The petty little arguments between party members, the tense moments of praying that you’ll roll the killing blow on the enemy, the discussion that goes with leveling up, and figuring out how to improve a character. It all felt weirdly relatable to me, despite the game taking place in the most hardcore fantasy worlds imaginable.
Even better is that Baldur’s Gate 3 actually does something with those compelling characters. I’m not going too deeply into the narrative, mainly because there are some fantastic reveals and the story isn’t exactly done yet (such is the case with early access titles) but I don’t know if there was ever a situation or conversation I had that pushed me to check Twitter while everyone chatted. I was onboard and invested all the way through the first act and I can’t wait to see how Larian continues the tale. Maybe it’s just because I adore Mind Flayers and think they should be in more campaigns. If anything, Baldur’s Gate has convinced me to be the change I want to see in my DnD sessions.
Perhaps the thing that bothered me most about Baldur’s Gate 3 was how overwhelming it can be at times. I suppose one of the benefits to having a DM is that they can explain rules off the fly without requiring players to click through a dozen different buttons to figure out which one is the journal with all their quests. The game doesn’t do a great job of onboarding players, seemingly expecting most people to just understand how most of it works from the get go.
Sure, if you know DnD 5E you’re all set but I pity the poor soul who’s coming into this game without that knowledge. Look, there’s a fairly robust tutorial menu in the game but you’ll have to go looking for it when you need to know something, a process that could be a whole lot easier and welcoming to newer players.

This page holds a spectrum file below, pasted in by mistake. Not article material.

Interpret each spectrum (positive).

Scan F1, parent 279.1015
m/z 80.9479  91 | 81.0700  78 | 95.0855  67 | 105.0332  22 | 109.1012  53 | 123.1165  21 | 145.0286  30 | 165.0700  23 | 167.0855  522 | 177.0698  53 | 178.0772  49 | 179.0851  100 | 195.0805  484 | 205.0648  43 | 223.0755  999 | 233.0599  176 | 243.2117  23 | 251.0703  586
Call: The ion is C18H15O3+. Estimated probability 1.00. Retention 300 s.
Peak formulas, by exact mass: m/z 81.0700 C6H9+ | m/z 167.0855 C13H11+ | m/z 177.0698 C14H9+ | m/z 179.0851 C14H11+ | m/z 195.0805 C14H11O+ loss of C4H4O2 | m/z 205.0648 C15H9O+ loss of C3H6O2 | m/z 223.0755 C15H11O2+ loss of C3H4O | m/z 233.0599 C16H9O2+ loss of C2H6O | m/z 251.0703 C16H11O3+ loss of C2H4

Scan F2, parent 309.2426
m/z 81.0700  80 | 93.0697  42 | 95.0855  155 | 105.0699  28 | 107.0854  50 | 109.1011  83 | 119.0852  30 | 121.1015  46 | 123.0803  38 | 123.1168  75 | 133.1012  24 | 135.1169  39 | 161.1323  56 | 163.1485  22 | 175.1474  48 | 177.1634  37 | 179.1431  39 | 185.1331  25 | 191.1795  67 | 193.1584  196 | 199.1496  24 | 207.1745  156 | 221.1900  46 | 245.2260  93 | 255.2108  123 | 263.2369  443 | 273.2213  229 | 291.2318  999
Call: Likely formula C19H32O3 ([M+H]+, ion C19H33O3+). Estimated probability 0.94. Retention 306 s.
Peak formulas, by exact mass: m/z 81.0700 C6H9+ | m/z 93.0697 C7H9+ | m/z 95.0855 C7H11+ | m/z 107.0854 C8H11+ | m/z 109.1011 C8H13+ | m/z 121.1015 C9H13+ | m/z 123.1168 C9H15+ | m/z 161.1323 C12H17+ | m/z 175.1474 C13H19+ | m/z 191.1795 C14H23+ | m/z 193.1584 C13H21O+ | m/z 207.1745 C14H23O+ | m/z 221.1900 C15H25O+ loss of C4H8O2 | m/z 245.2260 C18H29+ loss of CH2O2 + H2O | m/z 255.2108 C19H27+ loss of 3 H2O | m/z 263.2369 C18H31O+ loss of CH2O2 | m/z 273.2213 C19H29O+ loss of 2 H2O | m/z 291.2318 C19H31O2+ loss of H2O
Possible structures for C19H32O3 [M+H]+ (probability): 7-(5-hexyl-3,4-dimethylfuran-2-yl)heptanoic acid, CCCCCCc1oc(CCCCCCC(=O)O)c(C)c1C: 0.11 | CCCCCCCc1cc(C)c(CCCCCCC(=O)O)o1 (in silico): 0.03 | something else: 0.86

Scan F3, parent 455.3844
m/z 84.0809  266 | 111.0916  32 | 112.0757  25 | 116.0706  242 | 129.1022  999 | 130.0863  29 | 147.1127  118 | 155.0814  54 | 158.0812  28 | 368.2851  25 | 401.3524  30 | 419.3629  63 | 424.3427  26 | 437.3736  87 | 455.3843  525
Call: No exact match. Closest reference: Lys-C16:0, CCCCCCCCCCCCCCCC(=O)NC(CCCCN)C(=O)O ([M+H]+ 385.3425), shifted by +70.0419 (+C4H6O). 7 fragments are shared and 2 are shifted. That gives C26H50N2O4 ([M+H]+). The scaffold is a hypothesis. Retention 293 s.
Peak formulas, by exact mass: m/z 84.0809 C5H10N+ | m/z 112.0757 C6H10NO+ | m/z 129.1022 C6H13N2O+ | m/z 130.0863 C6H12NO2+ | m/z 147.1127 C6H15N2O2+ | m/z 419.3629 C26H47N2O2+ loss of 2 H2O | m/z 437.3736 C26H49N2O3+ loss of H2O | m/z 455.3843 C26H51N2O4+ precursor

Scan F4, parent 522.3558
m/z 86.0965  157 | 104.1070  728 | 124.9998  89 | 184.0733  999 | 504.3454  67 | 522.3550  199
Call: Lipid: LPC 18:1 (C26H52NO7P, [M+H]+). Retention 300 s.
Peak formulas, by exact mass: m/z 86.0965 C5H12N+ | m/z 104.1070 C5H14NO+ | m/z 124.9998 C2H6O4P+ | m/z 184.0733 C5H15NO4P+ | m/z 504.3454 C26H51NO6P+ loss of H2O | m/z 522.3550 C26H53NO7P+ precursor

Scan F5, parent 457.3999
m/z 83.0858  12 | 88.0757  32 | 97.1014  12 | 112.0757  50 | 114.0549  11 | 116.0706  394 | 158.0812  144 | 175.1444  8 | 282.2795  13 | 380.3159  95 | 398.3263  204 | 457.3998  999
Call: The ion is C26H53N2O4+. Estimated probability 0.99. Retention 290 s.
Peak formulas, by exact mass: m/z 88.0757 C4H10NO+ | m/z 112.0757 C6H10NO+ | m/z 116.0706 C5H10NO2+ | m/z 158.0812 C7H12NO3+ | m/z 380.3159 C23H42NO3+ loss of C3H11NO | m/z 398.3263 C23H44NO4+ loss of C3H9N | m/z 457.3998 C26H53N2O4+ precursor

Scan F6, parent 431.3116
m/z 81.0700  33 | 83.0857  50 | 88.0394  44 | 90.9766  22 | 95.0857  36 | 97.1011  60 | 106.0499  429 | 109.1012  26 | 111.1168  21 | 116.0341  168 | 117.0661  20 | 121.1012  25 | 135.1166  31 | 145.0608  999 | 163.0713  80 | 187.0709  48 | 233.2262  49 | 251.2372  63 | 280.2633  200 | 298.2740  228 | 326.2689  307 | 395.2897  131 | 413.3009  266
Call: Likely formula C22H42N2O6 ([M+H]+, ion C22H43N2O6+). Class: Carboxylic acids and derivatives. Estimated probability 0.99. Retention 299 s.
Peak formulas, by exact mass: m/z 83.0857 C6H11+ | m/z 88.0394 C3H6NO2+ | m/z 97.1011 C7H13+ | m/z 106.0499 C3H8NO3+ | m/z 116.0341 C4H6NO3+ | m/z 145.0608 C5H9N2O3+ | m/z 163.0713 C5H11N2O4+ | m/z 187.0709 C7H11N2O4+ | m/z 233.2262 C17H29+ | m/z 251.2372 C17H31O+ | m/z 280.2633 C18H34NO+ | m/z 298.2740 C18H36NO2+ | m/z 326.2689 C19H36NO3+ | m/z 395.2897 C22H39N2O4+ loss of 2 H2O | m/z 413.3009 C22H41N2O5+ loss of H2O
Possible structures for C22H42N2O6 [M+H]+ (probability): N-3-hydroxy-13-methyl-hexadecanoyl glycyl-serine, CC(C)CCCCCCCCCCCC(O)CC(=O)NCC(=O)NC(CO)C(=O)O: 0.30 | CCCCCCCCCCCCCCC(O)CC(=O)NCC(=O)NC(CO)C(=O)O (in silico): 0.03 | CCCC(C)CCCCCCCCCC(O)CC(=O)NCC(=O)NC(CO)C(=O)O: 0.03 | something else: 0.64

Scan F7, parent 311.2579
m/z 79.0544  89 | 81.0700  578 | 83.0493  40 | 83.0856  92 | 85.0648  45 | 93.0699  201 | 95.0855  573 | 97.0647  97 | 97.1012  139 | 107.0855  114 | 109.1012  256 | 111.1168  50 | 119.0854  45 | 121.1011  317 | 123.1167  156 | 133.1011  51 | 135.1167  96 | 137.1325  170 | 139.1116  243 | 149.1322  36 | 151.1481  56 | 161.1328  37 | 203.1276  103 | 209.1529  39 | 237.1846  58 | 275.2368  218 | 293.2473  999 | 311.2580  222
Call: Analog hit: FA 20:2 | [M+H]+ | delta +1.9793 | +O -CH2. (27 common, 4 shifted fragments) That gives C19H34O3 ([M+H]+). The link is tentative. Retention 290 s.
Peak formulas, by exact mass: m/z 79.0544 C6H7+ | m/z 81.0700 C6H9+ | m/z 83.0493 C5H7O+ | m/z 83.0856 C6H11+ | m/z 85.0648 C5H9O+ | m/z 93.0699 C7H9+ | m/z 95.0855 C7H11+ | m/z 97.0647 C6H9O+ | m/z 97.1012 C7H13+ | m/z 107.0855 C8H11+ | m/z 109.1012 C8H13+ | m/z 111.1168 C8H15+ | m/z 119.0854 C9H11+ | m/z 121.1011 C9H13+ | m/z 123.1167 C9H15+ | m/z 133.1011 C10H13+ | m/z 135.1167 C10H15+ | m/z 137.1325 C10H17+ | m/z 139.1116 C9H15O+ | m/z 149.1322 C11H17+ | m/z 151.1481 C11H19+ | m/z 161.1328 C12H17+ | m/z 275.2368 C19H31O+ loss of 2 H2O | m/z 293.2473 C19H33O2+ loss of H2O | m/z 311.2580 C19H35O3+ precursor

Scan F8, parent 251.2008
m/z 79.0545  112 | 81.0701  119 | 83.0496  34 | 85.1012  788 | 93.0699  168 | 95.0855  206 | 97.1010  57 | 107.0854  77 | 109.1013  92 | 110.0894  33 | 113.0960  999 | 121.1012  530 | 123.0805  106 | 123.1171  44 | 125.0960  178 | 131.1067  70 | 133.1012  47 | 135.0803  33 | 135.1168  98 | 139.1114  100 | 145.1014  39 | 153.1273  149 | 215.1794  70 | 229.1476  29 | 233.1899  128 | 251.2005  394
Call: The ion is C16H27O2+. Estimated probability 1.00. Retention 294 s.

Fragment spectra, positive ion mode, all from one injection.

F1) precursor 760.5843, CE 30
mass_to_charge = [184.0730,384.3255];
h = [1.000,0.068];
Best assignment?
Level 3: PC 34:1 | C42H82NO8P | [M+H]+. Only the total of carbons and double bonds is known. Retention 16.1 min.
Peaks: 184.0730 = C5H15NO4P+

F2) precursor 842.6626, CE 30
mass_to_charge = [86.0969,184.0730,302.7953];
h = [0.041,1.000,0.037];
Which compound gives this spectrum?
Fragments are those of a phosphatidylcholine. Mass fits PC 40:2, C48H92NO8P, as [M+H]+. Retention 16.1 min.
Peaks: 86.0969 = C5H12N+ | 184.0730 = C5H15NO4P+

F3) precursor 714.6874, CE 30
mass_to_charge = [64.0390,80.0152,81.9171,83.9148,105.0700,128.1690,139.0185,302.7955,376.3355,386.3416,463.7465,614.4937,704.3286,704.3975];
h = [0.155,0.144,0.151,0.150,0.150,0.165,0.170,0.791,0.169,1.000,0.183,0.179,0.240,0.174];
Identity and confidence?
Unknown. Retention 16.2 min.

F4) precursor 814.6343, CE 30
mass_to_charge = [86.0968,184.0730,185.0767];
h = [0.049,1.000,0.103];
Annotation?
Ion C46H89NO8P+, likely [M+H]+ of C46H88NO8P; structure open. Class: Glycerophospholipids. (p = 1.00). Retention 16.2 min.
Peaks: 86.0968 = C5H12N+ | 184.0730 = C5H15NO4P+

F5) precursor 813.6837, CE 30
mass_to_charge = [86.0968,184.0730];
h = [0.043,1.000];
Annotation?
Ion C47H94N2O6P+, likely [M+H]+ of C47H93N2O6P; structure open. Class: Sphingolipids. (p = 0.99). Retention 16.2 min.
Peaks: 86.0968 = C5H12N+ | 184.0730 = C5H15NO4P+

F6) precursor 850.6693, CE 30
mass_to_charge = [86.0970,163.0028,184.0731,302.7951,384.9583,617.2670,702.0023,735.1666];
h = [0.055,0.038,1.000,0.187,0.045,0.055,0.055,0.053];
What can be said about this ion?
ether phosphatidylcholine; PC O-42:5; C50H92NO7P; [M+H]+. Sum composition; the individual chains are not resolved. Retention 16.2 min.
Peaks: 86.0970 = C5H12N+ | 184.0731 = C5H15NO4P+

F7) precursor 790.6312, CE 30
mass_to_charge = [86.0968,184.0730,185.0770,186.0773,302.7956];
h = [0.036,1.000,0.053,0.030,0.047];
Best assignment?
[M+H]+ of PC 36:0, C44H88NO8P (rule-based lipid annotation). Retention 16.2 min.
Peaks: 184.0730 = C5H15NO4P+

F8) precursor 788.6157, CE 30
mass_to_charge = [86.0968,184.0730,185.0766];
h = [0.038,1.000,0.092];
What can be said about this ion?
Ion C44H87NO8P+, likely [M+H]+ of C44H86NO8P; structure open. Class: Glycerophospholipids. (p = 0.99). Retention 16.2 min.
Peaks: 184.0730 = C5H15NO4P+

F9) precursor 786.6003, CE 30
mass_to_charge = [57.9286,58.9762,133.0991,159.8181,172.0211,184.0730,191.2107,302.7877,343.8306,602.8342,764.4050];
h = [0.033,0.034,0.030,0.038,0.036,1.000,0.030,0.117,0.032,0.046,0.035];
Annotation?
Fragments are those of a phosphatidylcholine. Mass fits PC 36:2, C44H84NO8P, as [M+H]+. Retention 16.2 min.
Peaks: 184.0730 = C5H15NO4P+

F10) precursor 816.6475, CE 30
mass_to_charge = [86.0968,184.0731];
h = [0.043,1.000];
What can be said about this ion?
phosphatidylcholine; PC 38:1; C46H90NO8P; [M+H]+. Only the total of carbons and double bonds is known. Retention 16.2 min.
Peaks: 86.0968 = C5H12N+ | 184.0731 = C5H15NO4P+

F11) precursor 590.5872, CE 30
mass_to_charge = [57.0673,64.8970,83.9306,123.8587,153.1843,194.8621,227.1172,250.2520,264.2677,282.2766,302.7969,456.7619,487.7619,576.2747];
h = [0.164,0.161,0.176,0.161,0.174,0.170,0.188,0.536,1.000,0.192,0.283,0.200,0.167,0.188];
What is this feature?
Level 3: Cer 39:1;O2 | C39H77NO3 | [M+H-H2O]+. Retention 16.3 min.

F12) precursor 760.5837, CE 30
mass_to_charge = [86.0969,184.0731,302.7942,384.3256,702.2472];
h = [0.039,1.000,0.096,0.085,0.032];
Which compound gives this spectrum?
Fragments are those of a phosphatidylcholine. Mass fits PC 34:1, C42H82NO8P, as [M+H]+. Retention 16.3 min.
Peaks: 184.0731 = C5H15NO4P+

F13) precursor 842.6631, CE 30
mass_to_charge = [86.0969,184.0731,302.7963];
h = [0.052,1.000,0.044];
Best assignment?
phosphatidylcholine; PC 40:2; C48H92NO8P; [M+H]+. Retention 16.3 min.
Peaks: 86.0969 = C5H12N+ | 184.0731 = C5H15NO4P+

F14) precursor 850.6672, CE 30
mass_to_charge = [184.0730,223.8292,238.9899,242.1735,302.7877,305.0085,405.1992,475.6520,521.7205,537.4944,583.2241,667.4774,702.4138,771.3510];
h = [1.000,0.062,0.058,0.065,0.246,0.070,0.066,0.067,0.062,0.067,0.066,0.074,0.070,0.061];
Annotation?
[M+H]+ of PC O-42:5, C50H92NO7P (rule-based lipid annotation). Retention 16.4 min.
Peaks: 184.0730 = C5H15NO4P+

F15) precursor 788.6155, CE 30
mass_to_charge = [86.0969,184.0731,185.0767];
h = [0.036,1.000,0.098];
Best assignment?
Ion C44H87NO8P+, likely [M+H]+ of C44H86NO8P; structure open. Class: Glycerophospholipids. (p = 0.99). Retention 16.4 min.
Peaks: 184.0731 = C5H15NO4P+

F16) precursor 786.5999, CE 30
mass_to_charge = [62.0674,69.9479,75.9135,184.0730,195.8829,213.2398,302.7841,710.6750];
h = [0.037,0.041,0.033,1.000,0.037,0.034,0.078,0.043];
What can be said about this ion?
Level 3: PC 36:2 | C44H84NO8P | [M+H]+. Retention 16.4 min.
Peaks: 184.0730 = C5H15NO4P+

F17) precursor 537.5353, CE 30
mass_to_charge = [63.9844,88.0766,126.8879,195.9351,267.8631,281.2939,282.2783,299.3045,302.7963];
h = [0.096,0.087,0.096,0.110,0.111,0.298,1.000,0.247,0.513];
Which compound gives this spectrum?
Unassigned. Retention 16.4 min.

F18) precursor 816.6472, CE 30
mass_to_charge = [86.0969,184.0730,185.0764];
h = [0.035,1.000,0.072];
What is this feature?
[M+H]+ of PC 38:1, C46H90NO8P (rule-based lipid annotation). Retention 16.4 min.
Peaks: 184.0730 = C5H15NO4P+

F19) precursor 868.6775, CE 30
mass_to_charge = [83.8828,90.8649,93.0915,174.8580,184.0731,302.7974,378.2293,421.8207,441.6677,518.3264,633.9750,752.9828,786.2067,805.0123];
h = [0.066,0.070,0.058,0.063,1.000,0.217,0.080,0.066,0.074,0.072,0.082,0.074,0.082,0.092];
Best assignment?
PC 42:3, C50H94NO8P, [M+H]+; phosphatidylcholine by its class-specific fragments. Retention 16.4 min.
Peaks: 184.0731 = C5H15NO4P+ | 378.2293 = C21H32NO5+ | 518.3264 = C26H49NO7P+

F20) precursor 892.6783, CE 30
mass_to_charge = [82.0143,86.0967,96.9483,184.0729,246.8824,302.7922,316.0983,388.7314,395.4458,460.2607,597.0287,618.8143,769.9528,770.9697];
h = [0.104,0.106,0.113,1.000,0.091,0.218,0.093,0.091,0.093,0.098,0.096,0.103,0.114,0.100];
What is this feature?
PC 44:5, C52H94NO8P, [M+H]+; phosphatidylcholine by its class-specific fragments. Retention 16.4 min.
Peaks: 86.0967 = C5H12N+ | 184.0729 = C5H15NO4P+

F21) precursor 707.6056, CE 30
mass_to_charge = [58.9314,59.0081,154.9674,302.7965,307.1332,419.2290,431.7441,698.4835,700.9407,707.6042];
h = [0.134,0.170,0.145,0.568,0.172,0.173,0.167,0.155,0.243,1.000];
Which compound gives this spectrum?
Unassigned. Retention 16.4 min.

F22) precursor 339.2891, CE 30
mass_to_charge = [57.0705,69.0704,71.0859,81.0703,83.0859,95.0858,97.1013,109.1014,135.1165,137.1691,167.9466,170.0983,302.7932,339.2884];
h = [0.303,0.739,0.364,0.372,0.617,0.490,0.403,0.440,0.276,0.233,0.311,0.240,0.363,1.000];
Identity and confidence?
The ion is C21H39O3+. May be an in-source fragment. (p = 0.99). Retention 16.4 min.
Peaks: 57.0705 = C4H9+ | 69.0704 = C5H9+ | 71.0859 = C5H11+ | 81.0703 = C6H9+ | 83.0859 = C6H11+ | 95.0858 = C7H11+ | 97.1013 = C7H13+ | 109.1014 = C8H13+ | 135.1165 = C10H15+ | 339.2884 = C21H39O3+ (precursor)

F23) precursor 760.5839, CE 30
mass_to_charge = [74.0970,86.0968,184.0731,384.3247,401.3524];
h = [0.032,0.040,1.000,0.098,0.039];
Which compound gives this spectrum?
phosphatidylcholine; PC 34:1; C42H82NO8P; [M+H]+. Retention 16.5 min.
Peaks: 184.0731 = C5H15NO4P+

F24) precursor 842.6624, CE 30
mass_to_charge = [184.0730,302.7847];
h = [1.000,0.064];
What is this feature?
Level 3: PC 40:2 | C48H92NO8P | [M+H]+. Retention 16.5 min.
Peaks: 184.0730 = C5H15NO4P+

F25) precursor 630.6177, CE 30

There’s also the expected level of jankiness that comes with an early access title except Baldur’s Gate 3 feels slightly rougher than most. Perhaps that’s just due to the scale of everything. Even this first chunk of the game has a surprisingly large amount of content. Yet it’ll still splutter and stutter when entering a new area, animations for characters and objects just won’t play and plenty of audio clips aren’t in the game. It’s clearly a very early build of the game and if that’s the case then I’m surprised at how playable it is. Just be warned that if you go into Baldur’s Gate 3 at this point in time, you will be met with a lack of polish that doesn’t ruin the experience but certainly tempers excitement.
If that current rough edge is something you’d rather not deal with, I’d recommend waiting a few months. Larian Studios has already rolled out two small patches to stabilise the game a bit but it still needs plenty of work. While what’s on offer currently is a great deal of fun and an excellent start to the journey, it’s difficult for me to recommend it as it currently stands. If anything, the current build of Baldur’s Gate 3 is an excellent indication of what we can expect down the line, a beautiful projection of the excellence that is to follow.
Just maybe wait until the second act drops and Larian addresses some of the bugs and expands on what’s already been put in place. Seriously, give it a few months and Baldur’s Gate could be a monumental success on all fronts.
Last Updated: October 13, 2020